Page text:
Cannes 2012: Eclectic 'Moonrise Kingdom' Cast All Smiles on Opening Night

Moonrise Kingdom Bill Murray Bruce Willis H 2012

Bill Murray, Bruce Willis laud Wes Anderson's idiosyncratic directing style at lighthearted event prior to opening night gala.

Bill Murray brought his particular brand of jocularity to Cannes while discussing his various relationships with filmmakers and, in particular, directors.

“Sometimes when you work with a director you know you not only may never see him again, sometimes you hope you never seen him again,” Murray told a packed press conference straight after a screening of Wes Anderson’s Moonrise Kingdom, which opens this year’s Cannes Film Festival In Competition.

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“And that goes for the director as well. They can’t wait for you to leave. They drive you to the airport to make sure you leave. That happens,”
Murray deadpanned. “With Wes, I’ve never gotten a ride to the airport.”

At what was one of the starriest opening pressers in recent memory with Tilda Swinton, Bruce Willis, Edward Norton, Jason Schwartzman, Bob Balaban and Roman Coppola joining Murray, Anderson and the film’s two debutant stars Jared Gilman and Kara Hayward, the emerging theme was certainly one of Anderson love.

Willis, described by Murray as a “massive movie star,”said he was pleased to have been told what to do.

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“I found it really refreshing to be directed and to be asked to perform and to play a part in a really specificway,” Willis said.

All agreed that Anderson’s shoots, which sees his players all chip in together and have no trailers for his cast to hide out in, are fun.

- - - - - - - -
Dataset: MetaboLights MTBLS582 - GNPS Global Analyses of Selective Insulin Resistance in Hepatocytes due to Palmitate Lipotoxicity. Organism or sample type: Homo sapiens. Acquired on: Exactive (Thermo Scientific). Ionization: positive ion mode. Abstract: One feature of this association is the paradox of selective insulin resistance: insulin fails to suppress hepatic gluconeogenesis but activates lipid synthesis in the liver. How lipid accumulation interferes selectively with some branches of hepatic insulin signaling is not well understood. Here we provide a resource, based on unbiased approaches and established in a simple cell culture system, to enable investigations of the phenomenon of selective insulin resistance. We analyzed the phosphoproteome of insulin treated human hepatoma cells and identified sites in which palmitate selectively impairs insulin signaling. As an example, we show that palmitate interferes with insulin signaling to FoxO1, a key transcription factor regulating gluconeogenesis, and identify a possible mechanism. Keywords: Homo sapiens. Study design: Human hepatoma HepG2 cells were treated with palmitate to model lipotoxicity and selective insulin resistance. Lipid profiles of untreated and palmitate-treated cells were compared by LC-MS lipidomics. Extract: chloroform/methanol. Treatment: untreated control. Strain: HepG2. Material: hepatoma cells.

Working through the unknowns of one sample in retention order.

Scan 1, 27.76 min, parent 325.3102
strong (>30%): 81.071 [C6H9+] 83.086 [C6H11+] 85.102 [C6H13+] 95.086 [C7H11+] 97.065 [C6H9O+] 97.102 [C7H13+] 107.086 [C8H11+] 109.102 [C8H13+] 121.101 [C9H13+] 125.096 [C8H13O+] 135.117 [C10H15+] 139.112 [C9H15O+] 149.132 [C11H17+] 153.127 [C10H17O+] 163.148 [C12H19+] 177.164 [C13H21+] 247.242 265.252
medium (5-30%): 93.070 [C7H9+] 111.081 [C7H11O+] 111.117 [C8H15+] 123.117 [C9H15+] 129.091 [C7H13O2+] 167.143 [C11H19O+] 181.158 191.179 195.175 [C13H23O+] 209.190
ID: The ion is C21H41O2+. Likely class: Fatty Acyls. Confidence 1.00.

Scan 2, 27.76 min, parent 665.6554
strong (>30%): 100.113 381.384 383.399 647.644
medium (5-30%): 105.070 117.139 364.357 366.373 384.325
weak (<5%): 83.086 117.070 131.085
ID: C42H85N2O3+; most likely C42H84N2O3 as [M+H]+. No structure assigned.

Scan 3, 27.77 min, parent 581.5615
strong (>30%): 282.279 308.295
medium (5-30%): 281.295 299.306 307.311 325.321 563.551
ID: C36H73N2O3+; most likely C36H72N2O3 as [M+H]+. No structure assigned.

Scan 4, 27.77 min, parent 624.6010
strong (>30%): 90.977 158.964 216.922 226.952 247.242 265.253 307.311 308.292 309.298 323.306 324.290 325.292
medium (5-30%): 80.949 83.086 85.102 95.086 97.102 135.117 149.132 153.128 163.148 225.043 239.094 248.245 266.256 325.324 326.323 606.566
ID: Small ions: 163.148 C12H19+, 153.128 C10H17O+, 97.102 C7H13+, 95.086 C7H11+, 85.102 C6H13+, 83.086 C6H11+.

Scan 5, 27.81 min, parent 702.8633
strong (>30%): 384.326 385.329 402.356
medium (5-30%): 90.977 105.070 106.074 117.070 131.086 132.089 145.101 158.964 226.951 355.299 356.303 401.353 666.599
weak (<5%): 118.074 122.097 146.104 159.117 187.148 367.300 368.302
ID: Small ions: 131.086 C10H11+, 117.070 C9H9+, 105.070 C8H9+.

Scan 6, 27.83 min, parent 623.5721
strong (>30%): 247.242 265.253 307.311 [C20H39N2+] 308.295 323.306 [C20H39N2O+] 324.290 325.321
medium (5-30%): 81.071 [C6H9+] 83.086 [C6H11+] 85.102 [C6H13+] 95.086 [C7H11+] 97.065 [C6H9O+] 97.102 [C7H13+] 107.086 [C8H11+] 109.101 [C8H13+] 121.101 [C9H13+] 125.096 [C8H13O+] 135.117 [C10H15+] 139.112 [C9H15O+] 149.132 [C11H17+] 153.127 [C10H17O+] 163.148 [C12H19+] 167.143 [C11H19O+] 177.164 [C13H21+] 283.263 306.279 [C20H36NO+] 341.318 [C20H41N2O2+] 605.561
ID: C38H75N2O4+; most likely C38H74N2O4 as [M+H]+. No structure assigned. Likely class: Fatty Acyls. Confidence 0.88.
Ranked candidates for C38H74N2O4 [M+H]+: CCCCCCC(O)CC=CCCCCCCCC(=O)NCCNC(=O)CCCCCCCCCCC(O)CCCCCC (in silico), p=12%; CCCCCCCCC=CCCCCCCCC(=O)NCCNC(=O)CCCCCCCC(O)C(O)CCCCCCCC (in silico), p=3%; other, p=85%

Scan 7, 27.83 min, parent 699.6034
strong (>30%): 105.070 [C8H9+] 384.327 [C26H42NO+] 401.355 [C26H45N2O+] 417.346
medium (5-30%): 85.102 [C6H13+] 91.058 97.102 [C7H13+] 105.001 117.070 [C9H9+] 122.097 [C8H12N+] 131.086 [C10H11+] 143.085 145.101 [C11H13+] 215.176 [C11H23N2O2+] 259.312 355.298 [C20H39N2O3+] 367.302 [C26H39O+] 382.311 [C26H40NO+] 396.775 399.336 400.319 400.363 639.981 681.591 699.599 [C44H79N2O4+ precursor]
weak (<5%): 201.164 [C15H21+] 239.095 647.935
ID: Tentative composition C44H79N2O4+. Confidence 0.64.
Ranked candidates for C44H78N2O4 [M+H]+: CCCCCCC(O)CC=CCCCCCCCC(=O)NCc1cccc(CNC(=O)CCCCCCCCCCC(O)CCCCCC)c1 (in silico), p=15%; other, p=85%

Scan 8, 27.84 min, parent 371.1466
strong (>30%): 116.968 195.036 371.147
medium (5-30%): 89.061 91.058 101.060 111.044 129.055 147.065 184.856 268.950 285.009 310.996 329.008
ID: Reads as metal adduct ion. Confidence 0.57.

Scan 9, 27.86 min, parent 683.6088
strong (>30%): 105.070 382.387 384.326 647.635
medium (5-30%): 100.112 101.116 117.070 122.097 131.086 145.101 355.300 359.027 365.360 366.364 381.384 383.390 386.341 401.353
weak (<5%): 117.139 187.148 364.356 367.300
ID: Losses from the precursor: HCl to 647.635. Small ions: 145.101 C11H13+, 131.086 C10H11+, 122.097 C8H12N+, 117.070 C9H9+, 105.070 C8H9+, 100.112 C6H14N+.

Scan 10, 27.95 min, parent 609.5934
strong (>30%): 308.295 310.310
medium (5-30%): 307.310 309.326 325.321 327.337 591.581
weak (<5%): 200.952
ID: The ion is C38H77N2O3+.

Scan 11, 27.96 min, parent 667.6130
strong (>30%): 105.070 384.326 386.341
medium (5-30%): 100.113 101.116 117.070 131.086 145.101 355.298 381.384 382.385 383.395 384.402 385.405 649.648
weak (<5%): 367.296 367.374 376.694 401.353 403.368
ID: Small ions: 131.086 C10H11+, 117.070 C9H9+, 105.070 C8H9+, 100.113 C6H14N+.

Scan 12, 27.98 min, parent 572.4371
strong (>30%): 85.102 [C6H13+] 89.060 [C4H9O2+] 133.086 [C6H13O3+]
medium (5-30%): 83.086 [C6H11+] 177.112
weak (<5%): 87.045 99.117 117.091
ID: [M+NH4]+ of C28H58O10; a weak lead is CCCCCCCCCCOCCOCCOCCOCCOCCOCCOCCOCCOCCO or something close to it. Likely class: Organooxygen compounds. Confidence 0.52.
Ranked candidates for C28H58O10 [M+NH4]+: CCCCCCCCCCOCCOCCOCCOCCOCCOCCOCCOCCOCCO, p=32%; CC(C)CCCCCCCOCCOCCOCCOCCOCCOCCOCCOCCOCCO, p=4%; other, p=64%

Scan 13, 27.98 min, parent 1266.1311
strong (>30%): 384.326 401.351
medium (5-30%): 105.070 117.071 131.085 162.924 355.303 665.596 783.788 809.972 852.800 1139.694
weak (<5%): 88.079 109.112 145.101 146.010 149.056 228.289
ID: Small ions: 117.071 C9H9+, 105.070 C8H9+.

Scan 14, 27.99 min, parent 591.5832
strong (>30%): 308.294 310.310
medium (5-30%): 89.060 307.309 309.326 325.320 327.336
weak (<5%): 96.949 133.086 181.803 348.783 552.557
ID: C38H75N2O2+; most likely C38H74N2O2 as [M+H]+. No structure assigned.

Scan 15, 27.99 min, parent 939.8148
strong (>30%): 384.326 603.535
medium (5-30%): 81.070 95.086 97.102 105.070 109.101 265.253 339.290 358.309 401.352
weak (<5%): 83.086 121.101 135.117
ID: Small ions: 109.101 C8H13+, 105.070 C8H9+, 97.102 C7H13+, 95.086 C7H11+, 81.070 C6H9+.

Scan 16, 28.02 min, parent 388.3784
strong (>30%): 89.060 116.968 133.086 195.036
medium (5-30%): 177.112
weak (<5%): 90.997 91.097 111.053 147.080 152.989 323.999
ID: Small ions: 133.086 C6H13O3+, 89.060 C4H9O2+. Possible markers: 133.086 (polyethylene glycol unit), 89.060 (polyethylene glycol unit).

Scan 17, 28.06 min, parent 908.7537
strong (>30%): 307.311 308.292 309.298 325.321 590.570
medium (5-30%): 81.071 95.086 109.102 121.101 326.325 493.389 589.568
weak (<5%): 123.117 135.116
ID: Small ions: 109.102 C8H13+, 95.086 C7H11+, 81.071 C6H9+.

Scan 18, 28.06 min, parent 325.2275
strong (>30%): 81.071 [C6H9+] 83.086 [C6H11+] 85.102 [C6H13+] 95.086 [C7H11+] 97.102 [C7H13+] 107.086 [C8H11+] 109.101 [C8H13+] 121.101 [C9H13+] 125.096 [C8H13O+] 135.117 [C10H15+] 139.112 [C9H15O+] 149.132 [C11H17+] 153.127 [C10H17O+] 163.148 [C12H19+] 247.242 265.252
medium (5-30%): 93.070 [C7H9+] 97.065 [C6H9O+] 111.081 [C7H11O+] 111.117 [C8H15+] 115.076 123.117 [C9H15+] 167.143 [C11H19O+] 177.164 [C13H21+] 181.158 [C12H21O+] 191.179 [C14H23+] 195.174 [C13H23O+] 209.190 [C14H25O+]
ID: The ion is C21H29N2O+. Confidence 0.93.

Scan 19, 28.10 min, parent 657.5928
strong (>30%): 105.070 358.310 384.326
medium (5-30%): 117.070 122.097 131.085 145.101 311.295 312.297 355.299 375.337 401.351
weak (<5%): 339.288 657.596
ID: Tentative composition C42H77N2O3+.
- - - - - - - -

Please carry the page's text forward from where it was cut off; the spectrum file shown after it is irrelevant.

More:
“It’s clearly a family that has been created over the years,” Swinton said, after Murray had affectionately described her as a “monstrous” actress. “I felt like I had been invited to a wedding and one that I was really happy to be invited to,” the Oscar winning actress said.

Norton agreed with Anderson’s theory that his films were made in a similar way to working in theater, despite the director’s confession he doesn’t have much experience in that world.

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Said Norton: “As an actor I used to dream about how fun it would be to be a part of a troupe like that. Wes has put one together.”

But it was the ever-ready wit of Murray who outshone the day’s star power.

“These are what you call ‘art films’,” Murray said. “I don’t know if you know what those are, but they’re films where you work very, very long hours for no money. All we get is this trip to Cannes. That’s it. But fortunately we’ve saved from other jobs we’ve worked on, so we can (afford to) work with Wes over and over again.”